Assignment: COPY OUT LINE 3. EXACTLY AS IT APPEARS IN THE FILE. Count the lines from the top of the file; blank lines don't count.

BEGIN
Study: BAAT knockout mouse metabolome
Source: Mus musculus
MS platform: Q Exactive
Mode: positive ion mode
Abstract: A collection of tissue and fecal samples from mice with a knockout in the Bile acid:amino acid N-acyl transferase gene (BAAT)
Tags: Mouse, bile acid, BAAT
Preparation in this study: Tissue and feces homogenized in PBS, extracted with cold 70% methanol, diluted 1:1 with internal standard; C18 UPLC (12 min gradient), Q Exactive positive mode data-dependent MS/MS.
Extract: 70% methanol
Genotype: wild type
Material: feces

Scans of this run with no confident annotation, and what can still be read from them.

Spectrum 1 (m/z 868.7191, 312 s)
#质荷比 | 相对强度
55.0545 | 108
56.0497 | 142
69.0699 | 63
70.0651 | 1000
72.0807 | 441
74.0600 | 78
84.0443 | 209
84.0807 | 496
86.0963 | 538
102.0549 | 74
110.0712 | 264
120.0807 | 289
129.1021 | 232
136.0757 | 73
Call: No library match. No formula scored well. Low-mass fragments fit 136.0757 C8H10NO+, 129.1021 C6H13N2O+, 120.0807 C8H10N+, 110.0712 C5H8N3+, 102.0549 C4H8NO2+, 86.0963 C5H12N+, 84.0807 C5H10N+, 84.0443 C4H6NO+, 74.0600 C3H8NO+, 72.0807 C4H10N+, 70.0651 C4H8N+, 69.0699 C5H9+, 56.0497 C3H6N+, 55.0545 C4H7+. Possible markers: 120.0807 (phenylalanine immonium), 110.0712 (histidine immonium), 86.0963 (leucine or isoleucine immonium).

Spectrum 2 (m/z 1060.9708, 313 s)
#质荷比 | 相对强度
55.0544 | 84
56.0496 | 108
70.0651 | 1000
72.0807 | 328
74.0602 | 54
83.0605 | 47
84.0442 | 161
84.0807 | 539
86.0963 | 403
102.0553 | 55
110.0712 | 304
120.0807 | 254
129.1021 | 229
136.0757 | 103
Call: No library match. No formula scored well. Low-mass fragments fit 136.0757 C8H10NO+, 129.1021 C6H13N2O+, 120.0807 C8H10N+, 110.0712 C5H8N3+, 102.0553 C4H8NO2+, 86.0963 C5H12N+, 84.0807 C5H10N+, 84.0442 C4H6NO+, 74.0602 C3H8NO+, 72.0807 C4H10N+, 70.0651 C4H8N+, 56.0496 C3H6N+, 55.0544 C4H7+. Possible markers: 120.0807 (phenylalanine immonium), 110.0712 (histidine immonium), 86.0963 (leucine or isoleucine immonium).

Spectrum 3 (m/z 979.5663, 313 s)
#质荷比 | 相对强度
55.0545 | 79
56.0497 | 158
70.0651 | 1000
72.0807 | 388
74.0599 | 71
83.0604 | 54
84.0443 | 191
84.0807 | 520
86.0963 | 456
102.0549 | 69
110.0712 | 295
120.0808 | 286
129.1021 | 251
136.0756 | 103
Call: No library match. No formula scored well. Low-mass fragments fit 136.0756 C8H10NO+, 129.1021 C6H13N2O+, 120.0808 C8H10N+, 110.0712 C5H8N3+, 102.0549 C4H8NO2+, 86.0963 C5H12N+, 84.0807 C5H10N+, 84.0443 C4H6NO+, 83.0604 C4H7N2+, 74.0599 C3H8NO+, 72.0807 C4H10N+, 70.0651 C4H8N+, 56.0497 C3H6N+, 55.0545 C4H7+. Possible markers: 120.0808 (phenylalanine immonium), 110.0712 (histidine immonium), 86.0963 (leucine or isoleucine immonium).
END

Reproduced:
MS platform: Q Exactive